And it's that similarity to being a waste-of-time that made me a little wary of Girl Talk. 2008: Girl Talk from Neojaponisme treads heavily and at length over these questions of art via Adorno and musique concrete (
more fun to think about than listen to lol). Also a good read: We Are More Excited about Girl Talk on Everything than the Beatles on iTunes from The Awl. Expressing everything I've been feeling about that ridiculous ad campaign of Apple's. Bonus points for the reams of hatred towards Girl Talk in the comments.
Finally, the links:
DJ Shadow at The Loft on the 9th. Great show, with Pigeon John opening: an hilariously entertaining rapper working with two female rappers/DJs. Finished the night grabbing a $16 print of the Endroducing cover:
Zip line tour last Saturday outside Lula, GA with Lisa, Bob, and Sarah. Weather was cold and clear and the treetops are--let me tell you-- quite high up there. Recommended (even though they don't allow you to wear Vibrams and I had to do an emergency $15 shoe purchase at a nearby Wal-Mart)!
On Friday, went to see Venice Baroque Orchestra and Robert McDuffie at Emory perform Vivaldi's Four Seasons violin concertos and Philip Glass's 2nd Violin Concerto. I'd never seen the Vivaldi live and they put on such a completely natural performance. The musicians--this was the last stop on their tour--were joking and chatting with each other during the performance. McDuffie, the lutist, and the first cello had an especially close relationship as each was highlighted at various points. Second on the program was the Glass piece. We'd seen McDuffie perform an arrangement of Glass's 1st Violin Concerto years ago at Clayton State College IIRC. Second movement of Friday's piece, andante, was absolutely beautiful. The musicians ended the piece with a fierce accelerando. Recording purchased in the lobby.
Saturday was Matt's b-day at Imperial Fez. My first time there and we'll definitely have to go back. The belly dancers were friendly and aren't too intrusive if you just want to sit and eat. Music can be a little loud though. Spoke with the chef and Lisa scored us some of the hot hot sauce. Great food and, later in the evening, groovy chill Middle Eastern music. I learned: Moroccans speak Arabic, shoes are removed before entering the dining area, and coffee-infused tequila is an after-dinner drink.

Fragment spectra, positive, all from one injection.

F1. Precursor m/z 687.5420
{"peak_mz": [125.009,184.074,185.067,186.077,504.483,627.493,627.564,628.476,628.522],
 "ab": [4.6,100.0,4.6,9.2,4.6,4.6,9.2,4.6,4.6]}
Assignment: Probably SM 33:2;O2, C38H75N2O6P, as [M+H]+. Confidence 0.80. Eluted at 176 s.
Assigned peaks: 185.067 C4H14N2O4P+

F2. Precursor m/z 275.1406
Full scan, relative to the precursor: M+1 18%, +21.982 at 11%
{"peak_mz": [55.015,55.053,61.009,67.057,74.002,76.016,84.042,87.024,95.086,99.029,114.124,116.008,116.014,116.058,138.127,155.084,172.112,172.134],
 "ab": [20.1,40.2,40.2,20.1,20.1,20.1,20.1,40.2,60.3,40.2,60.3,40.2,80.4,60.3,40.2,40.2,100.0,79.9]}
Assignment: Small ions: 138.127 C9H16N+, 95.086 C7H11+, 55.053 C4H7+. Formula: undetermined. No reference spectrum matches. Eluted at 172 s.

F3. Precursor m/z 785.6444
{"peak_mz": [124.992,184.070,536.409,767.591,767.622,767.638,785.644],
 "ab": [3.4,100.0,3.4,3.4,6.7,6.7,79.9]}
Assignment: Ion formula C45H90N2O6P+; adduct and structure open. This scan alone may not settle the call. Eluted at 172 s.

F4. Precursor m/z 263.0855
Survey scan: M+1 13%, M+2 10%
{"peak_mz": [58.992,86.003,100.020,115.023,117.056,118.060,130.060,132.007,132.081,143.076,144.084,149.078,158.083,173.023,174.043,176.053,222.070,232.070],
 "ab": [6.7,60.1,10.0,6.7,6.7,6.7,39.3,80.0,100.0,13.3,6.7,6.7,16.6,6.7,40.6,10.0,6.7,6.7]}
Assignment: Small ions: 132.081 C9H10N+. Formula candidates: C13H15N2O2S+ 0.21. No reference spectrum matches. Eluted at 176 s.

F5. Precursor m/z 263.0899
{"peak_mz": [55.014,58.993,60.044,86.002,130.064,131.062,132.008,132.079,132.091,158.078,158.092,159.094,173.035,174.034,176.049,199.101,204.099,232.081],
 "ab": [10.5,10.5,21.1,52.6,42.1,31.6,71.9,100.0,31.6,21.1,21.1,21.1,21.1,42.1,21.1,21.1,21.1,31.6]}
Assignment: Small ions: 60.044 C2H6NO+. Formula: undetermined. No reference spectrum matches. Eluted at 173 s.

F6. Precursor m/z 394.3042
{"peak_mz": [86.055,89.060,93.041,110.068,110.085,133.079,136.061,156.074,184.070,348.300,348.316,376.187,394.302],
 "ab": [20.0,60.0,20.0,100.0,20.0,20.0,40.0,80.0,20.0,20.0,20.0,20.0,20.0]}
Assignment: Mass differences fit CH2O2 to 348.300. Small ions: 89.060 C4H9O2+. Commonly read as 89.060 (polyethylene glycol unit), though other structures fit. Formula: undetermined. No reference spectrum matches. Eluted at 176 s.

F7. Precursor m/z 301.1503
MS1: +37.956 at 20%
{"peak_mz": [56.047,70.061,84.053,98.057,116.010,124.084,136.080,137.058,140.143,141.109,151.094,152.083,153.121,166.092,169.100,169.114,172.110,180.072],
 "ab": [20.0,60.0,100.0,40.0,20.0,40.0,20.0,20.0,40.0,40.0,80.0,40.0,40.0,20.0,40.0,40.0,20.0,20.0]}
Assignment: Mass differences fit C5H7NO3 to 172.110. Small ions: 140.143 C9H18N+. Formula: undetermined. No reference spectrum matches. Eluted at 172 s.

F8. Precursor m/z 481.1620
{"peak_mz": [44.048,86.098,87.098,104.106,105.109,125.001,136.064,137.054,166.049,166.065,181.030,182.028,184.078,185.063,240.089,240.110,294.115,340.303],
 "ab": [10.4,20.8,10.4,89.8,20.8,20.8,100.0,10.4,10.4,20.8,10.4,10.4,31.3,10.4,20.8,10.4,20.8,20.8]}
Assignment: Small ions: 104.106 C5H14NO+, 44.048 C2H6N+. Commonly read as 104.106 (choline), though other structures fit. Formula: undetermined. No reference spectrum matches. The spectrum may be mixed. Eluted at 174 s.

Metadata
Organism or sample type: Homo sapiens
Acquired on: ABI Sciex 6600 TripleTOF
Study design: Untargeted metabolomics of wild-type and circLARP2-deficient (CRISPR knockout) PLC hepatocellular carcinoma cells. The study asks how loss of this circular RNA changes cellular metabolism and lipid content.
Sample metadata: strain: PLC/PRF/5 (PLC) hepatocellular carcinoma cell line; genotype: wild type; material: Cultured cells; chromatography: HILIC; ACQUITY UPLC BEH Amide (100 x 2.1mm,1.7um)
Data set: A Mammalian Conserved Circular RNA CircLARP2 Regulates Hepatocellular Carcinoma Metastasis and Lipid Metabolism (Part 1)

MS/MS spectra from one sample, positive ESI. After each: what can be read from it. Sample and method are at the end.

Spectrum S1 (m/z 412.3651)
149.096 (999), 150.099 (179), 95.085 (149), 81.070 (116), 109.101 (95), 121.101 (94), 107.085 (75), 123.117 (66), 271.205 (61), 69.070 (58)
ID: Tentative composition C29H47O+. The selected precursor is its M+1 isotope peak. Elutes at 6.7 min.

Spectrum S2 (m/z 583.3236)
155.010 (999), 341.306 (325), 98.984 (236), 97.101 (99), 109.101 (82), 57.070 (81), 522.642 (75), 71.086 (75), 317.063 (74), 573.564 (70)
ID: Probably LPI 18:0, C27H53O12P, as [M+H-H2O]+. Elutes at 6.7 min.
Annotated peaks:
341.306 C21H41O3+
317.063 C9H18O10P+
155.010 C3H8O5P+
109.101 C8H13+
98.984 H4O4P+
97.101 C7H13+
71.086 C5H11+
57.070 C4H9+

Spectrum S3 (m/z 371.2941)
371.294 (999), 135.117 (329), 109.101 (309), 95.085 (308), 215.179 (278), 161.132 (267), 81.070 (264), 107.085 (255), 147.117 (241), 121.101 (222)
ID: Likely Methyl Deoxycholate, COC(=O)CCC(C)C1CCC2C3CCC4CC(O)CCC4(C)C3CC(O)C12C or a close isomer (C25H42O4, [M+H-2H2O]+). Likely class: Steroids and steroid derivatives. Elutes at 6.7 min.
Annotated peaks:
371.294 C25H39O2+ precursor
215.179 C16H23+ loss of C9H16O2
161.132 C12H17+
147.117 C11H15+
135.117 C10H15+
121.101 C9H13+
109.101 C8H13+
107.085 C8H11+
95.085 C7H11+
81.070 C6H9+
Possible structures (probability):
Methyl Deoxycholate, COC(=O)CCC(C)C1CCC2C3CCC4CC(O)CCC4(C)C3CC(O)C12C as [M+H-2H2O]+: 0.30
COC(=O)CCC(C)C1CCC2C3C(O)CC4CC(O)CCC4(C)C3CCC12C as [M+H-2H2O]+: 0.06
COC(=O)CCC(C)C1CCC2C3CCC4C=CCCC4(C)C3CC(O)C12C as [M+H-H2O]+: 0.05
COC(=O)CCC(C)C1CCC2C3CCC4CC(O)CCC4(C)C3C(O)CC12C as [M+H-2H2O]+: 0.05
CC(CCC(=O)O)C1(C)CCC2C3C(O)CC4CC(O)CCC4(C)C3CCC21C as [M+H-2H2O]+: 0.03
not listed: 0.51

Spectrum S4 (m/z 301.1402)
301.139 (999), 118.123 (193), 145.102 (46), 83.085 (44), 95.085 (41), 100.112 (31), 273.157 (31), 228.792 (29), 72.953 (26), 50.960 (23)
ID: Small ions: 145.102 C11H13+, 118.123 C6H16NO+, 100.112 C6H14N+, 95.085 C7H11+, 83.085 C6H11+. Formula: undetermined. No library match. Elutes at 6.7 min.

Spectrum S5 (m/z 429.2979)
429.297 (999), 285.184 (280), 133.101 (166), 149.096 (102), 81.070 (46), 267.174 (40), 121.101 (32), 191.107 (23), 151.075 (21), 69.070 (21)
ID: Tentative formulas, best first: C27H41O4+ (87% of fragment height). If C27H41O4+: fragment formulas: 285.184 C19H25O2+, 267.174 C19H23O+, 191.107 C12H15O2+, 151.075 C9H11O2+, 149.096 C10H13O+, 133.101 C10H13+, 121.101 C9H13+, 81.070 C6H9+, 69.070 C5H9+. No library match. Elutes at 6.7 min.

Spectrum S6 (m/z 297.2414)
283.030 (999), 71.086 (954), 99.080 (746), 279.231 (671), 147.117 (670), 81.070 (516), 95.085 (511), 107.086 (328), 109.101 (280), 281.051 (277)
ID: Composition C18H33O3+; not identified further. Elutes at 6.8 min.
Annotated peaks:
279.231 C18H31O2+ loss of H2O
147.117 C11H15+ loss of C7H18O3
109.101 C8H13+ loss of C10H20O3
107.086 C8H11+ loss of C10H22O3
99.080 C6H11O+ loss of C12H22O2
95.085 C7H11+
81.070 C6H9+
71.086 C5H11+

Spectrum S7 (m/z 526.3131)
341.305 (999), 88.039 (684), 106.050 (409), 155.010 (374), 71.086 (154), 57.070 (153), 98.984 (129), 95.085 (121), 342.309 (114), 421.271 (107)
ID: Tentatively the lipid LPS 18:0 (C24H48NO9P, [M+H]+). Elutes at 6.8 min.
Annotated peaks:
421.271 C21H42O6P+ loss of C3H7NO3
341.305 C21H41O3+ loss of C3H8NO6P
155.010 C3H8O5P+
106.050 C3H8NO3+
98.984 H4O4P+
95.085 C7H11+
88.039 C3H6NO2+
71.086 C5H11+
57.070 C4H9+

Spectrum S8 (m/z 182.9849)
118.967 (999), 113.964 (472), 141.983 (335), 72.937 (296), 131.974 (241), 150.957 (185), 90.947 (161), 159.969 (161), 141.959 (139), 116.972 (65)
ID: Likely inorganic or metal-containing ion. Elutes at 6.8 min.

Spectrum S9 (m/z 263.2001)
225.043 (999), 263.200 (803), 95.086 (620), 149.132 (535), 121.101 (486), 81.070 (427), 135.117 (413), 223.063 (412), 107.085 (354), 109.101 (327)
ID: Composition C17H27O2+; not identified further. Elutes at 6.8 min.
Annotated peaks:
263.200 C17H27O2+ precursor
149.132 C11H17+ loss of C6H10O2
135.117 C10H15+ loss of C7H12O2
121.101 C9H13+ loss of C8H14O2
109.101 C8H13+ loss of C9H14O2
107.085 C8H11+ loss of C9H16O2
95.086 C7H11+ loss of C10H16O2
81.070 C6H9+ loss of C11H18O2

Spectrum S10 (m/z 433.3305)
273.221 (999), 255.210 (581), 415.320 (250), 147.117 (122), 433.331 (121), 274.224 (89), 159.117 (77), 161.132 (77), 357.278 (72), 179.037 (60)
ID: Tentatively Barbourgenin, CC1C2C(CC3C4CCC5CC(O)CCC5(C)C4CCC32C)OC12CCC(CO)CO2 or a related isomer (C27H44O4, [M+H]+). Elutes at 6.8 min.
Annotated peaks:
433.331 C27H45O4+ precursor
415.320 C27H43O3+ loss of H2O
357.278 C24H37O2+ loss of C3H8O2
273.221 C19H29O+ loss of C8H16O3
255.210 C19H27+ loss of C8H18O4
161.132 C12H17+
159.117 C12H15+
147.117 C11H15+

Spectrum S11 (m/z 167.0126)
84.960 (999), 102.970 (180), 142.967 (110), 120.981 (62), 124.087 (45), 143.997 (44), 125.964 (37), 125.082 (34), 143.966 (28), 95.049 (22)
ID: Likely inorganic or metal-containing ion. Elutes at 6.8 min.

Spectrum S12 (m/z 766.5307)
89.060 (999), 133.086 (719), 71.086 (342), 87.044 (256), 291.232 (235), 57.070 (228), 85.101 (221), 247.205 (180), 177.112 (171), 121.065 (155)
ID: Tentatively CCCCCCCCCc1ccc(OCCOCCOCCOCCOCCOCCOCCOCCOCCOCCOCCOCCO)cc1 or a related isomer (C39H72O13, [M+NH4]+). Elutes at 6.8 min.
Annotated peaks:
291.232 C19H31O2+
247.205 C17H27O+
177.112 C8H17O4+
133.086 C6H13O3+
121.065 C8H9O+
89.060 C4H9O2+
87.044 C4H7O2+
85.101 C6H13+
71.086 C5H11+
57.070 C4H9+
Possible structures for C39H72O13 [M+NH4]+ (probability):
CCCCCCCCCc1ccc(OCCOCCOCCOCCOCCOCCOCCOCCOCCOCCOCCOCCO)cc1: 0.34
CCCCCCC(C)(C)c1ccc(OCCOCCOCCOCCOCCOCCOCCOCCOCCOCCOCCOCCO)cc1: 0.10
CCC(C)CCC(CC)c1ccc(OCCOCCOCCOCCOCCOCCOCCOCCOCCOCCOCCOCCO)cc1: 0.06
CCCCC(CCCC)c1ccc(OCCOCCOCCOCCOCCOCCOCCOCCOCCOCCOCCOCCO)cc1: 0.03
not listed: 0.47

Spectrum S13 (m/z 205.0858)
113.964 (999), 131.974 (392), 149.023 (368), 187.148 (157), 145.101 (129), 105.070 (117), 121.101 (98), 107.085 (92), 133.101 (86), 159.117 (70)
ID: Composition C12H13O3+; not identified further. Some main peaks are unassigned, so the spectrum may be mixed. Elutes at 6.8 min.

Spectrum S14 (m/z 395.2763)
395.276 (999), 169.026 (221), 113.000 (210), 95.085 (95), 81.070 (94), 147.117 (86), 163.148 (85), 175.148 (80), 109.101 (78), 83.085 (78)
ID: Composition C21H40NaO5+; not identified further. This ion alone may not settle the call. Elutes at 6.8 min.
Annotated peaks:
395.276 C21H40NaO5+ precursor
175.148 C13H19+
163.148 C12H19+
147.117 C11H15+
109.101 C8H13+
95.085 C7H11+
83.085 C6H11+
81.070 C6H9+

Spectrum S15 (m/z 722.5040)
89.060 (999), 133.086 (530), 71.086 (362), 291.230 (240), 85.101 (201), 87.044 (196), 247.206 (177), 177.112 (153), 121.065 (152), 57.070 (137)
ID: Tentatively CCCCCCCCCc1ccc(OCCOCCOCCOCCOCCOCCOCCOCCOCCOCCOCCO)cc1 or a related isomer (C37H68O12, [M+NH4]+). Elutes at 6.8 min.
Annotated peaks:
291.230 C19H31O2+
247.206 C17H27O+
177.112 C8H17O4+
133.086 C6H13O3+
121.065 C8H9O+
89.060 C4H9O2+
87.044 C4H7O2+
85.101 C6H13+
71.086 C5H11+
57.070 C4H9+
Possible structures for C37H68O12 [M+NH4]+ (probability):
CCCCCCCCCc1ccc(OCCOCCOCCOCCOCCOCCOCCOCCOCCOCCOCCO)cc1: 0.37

Back in September we went to see the fourth Resdient Evil movie (Afterlife!). In 3D (!!). The same 3D technology used for Avatar (!!!). Needless to say, you need to like this sort of thing to like this sort of thing and even then you may not like *this* sort of thing. The 3D was very attractive and the monsters were garish enough. Major marks against it for characters less endearing than in previous entries, and plot holes--in a genre that refuses to acknowledge the existence of plot holes--that were inexplicable. Still, it was everything you need in a cinema/drafthouse/3D experience.
Also at the Buckhead Fork & Screen. The Met simulcasts their operas, and with the Ring Cycle being performed this season we decided to try it out. The cushy seats and wine and light food at F&S is perfect for a 3+ hour opera, but the close quarters make reading the subtitles nearly impossible. Get there early and choose a table at the front of a tier. The backstage preview they broadcast before the performance was a nice addition. Hearing the Rheinmaidens casually riff their parts as they get comfortable with an uncomfortable set was fantastic.
Walkuere is May, but before that is Nixon in China in the middle of February!
Just released a pay version of the GPS bookmarking app I first published three weeks ago. The new version, ArgotPlus, adds several nice organizational features (a tagging system, viewing neighboring bookmarks, cardinal directions, and a link to maps) and will be the version I actively develop.
Interesting report from yesterday, all handheld OSes except Android have lost market share in the last year: